Methods: This cross-sectional survey used purposive sampling to recruit 316 older adults, 65 years of age or over, in seven assisted living facilities in Kansas. From 2009 through 2010, face-to-face interviews lasting 60 to 90 minutes were conducted. To measure dependent variables (depression and physical functioning), the Geriatric Depression Scale-Short Form (GDS-SF) and the Short Form 36 health survey (SF36) were used (Jang, Bergman, Schonfeld, & Molinari, 2006; Jenkinson, Coulter, & Wright, 1993). To measure independent variables (stress, spiritual coping, active coping, and avoidant coping), the Perceived Stress Scale (PSS), the Brief Multidimensional Measures of Religiousness/Spirituality (BMMRS), and the Brief COPE scale were used (Cohen, Kamarck, & Mermelstein, 1983; Meyer, 2002; Yoon & Lee, 2007). Respondents' mean age was 82.63 years. Majority respondents were female (71%) and Caucasian (85%). Hierarchical regression method was used.
Results: Average scores of perceived stress for older adults in assisted living were 15.71. This is higher than the average of 12.9 in the general population (Cohen & Williamson, 1988). Hierarchical regression analysis indicates that higher spiritual coping is significantly associated with lower depression of older residents (B=-.267, p≤ .001). Higher active coping is significantly related to lower depression (B=-.116, p≤ .05). Higher avoidant coping is significantly associated with higher physical functioning (B=.127, p≤ .05). Higher perceived stress is significantly associated with higher depression (B=.371, p≤ .001) and lower physical functioning (B=-.319, p≤ .001). Additionally, the ability to maintain driving privileges is significantly related to lower depression (B=-.126, p≤ .001) and higher physical functioning (B=.338, p≤ .001).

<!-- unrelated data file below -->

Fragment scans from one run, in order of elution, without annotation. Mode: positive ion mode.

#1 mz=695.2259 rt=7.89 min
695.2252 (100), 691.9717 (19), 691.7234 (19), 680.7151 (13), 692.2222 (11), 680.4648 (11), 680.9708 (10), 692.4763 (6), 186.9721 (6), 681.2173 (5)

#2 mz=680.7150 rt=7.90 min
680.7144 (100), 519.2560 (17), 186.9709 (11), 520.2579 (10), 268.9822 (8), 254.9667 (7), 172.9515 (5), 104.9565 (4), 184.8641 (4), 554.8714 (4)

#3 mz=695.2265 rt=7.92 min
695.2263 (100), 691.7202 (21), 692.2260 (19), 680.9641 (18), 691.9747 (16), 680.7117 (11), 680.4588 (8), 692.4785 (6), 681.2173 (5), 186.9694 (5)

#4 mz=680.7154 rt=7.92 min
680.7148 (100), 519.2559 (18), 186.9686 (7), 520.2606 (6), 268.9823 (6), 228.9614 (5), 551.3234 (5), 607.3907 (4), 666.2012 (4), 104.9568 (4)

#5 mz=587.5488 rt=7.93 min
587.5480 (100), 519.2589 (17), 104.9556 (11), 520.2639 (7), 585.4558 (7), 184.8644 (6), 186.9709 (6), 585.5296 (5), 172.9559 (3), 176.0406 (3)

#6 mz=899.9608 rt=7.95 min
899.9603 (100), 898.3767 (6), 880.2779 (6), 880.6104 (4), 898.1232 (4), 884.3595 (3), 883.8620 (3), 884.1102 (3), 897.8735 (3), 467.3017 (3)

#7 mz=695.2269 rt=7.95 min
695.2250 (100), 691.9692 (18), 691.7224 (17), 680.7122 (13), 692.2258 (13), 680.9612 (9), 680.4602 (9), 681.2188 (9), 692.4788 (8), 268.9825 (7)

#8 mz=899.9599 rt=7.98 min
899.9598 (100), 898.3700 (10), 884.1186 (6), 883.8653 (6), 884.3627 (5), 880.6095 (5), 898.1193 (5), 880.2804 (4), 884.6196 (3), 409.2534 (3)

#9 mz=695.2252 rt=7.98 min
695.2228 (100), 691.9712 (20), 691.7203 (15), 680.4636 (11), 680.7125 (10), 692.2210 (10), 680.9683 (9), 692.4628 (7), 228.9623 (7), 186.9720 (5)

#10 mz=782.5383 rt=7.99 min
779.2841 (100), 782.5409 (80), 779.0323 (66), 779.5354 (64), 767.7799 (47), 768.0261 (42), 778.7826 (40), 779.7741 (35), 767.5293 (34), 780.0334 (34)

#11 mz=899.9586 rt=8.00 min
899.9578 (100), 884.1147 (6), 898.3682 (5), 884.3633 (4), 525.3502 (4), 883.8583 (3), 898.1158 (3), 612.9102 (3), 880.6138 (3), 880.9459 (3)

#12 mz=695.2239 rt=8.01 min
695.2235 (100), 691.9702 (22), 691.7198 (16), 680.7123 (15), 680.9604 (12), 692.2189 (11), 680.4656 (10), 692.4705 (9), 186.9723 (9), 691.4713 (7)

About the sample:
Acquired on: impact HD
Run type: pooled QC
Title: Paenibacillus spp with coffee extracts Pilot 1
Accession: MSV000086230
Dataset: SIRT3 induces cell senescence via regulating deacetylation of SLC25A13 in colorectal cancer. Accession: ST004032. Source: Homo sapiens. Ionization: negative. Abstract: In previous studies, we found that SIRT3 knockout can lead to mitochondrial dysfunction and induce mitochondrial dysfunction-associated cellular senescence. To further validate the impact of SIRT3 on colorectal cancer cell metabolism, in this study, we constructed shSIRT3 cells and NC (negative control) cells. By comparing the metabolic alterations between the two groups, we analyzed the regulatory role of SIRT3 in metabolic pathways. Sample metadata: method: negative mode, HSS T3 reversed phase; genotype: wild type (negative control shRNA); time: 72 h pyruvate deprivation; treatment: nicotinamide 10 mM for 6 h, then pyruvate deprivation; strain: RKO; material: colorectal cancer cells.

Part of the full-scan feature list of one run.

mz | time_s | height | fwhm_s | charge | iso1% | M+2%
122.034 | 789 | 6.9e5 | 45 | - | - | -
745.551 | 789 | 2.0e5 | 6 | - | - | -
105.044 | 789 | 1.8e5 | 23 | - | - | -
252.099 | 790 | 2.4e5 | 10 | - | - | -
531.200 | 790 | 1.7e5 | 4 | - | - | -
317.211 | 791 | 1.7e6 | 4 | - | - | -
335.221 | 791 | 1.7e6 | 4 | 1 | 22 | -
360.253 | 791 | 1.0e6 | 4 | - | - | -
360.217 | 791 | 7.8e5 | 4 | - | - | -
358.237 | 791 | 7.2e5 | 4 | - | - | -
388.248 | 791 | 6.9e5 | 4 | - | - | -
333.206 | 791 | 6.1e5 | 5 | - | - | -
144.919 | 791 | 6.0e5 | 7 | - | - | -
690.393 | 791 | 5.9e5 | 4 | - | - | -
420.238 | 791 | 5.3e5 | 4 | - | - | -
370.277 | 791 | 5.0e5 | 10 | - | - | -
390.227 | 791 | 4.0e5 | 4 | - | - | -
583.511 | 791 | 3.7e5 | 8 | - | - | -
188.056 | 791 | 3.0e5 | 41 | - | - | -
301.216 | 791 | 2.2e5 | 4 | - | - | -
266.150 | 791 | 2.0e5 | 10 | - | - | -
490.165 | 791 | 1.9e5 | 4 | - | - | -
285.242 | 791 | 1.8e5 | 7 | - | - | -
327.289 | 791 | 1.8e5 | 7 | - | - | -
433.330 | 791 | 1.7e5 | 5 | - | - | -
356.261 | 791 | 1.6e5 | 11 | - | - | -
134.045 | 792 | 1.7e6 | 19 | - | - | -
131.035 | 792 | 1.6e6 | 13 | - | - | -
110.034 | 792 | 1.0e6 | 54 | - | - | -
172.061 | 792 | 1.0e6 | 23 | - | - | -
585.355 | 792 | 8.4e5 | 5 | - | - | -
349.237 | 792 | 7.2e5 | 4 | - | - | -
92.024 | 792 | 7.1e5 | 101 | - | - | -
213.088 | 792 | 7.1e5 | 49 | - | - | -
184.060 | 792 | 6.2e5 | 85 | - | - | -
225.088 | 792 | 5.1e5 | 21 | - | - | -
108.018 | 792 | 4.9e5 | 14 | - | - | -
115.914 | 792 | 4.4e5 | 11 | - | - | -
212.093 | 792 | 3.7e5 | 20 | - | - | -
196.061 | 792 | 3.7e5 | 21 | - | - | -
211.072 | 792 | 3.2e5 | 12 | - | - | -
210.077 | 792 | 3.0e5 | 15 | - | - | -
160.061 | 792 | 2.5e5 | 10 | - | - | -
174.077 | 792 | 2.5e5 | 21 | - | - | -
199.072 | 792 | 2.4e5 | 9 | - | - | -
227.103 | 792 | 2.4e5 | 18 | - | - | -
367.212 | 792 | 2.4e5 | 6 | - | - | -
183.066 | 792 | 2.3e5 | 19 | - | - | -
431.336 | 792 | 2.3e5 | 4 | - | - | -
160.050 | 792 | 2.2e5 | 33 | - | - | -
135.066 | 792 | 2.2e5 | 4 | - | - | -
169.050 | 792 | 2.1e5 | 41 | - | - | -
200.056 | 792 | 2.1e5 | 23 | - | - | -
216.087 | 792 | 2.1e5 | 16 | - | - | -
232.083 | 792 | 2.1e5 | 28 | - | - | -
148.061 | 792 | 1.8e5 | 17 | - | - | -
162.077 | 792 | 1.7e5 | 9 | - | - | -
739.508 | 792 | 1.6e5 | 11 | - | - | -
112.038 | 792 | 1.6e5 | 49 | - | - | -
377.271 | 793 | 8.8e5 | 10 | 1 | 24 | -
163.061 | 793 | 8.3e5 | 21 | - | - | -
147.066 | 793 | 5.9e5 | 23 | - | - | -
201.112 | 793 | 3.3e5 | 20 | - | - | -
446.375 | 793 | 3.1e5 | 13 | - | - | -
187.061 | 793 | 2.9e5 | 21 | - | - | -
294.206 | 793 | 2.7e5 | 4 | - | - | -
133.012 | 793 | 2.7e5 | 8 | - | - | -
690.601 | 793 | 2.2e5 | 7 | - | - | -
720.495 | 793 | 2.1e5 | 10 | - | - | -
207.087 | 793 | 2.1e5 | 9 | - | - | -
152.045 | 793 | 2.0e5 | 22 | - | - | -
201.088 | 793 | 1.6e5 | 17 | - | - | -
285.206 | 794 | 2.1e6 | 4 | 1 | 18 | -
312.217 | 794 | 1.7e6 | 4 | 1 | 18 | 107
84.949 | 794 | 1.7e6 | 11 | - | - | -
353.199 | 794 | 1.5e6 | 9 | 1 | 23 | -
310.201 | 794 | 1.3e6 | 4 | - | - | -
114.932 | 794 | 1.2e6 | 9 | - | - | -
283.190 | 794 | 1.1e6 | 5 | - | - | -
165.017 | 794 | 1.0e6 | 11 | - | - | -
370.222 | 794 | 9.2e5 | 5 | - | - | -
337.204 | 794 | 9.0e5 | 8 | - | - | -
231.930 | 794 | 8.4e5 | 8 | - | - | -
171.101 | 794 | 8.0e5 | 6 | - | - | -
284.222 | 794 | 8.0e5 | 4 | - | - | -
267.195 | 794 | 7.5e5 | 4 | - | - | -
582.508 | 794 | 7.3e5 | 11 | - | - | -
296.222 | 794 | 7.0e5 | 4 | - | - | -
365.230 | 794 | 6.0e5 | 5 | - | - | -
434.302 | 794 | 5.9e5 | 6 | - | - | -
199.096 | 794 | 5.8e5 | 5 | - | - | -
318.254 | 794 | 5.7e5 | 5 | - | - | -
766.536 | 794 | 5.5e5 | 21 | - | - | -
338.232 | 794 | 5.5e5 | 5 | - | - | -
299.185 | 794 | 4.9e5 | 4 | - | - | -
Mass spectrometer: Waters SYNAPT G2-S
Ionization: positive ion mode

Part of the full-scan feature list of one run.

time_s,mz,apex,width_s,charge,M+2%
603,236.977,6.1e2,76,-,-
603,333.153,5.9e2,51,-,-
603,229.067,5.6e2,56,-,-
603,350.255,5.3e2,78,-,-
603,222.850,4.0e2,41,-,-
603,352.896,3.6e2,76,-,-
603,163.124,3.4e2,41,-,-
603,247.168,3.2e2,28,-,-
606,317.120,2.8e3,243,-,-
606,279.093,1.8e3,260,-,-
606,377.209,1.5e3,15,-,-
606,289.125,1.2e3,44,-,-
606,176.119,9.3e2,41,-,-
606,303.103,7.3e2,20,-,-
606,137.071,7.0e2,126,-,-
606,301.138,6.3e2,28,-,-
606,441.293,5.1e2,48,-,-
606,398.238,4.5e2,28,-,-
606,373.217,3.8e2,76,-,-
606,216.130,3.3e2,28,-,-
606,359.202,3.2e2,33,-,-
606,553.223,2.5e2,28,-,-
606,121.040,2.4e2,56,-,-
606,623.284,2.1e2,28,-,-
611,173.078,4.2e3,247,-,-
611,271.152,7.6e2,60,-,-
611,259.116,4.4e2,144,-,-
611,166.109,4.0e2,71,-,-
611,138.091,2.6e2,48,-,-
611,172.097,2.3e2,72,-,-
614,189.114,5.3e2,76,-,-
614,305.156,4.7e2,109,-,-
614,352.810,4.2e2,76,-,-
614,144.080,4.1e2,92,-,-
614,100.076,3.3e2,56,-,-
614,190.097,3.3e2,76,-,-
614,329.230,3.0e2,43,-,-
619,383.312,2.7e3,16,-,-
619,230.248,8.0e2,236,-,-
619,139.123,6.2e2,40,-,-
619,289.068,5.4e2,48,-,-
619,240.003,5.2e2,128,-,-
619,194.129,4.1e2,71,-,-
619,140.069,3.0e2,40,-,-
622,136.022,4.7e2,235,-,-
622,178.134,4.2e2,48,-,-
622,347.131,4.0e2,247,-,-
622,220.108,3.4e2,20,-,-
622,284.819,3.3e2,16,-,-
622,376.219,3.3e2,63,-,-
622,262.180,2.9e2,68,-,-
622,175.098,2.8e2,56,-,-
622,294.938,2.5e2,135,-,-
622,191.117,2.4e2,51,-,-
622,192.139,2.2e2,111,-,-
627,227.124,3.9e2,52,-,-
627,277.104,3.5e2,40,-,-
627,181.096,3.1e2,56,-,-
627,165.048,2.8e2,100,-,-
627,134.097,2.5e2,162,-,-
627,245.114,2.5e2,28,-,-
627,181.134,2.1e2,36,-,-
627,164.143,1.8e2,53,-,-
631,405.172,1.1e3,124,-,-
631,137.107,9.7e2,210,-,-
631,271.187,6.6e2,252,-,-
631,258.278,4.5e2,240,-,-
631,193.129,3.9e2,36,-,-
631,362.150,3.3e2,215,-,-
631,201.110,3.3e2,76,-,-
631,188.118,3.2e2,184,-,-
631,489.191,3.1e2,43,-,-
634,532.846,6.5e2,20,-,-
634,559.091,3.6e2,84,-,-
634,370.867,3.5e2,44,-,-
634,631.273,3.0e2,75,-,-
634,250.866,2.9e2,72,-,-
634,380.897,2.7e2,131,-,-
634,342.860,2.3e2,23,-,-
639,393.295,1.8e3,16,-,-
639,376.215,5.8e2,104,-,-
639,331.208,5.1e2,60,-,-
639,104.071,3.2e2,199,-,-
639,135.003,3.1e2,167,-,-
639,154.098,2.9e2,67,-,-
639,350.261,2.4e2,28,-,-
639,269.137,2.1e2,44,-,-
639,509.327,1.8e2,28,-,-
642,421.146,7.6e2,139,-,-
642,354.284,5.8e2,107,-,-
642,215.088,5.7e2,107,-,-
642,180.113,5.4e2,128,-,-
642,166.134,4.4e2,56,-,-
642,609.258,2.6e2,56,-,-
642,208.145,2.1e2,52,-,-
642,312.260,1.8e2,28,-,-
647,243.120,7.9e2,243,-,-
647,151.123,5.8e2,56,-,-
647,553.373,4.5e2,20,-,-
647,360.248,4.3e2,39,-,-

Implications: Based on the results of our study several implications are suggested. First, assisted living facilities must develop innovative service delivery plans to help older adults cope with stress. Second, state regulatory bodies must require assisted living facilities to employ professionally trained social workers and allied professionals. Many do not hire licensed professionals simply because they are not required to do so. Most assisted living residents may benefit from creative case management and therapeutic services that only highly trained professionals can provide. Third, assisted living facilities need to create social support groups and spiritual support programs since both have been shown to improve coping skills and psychological well-being among older adults.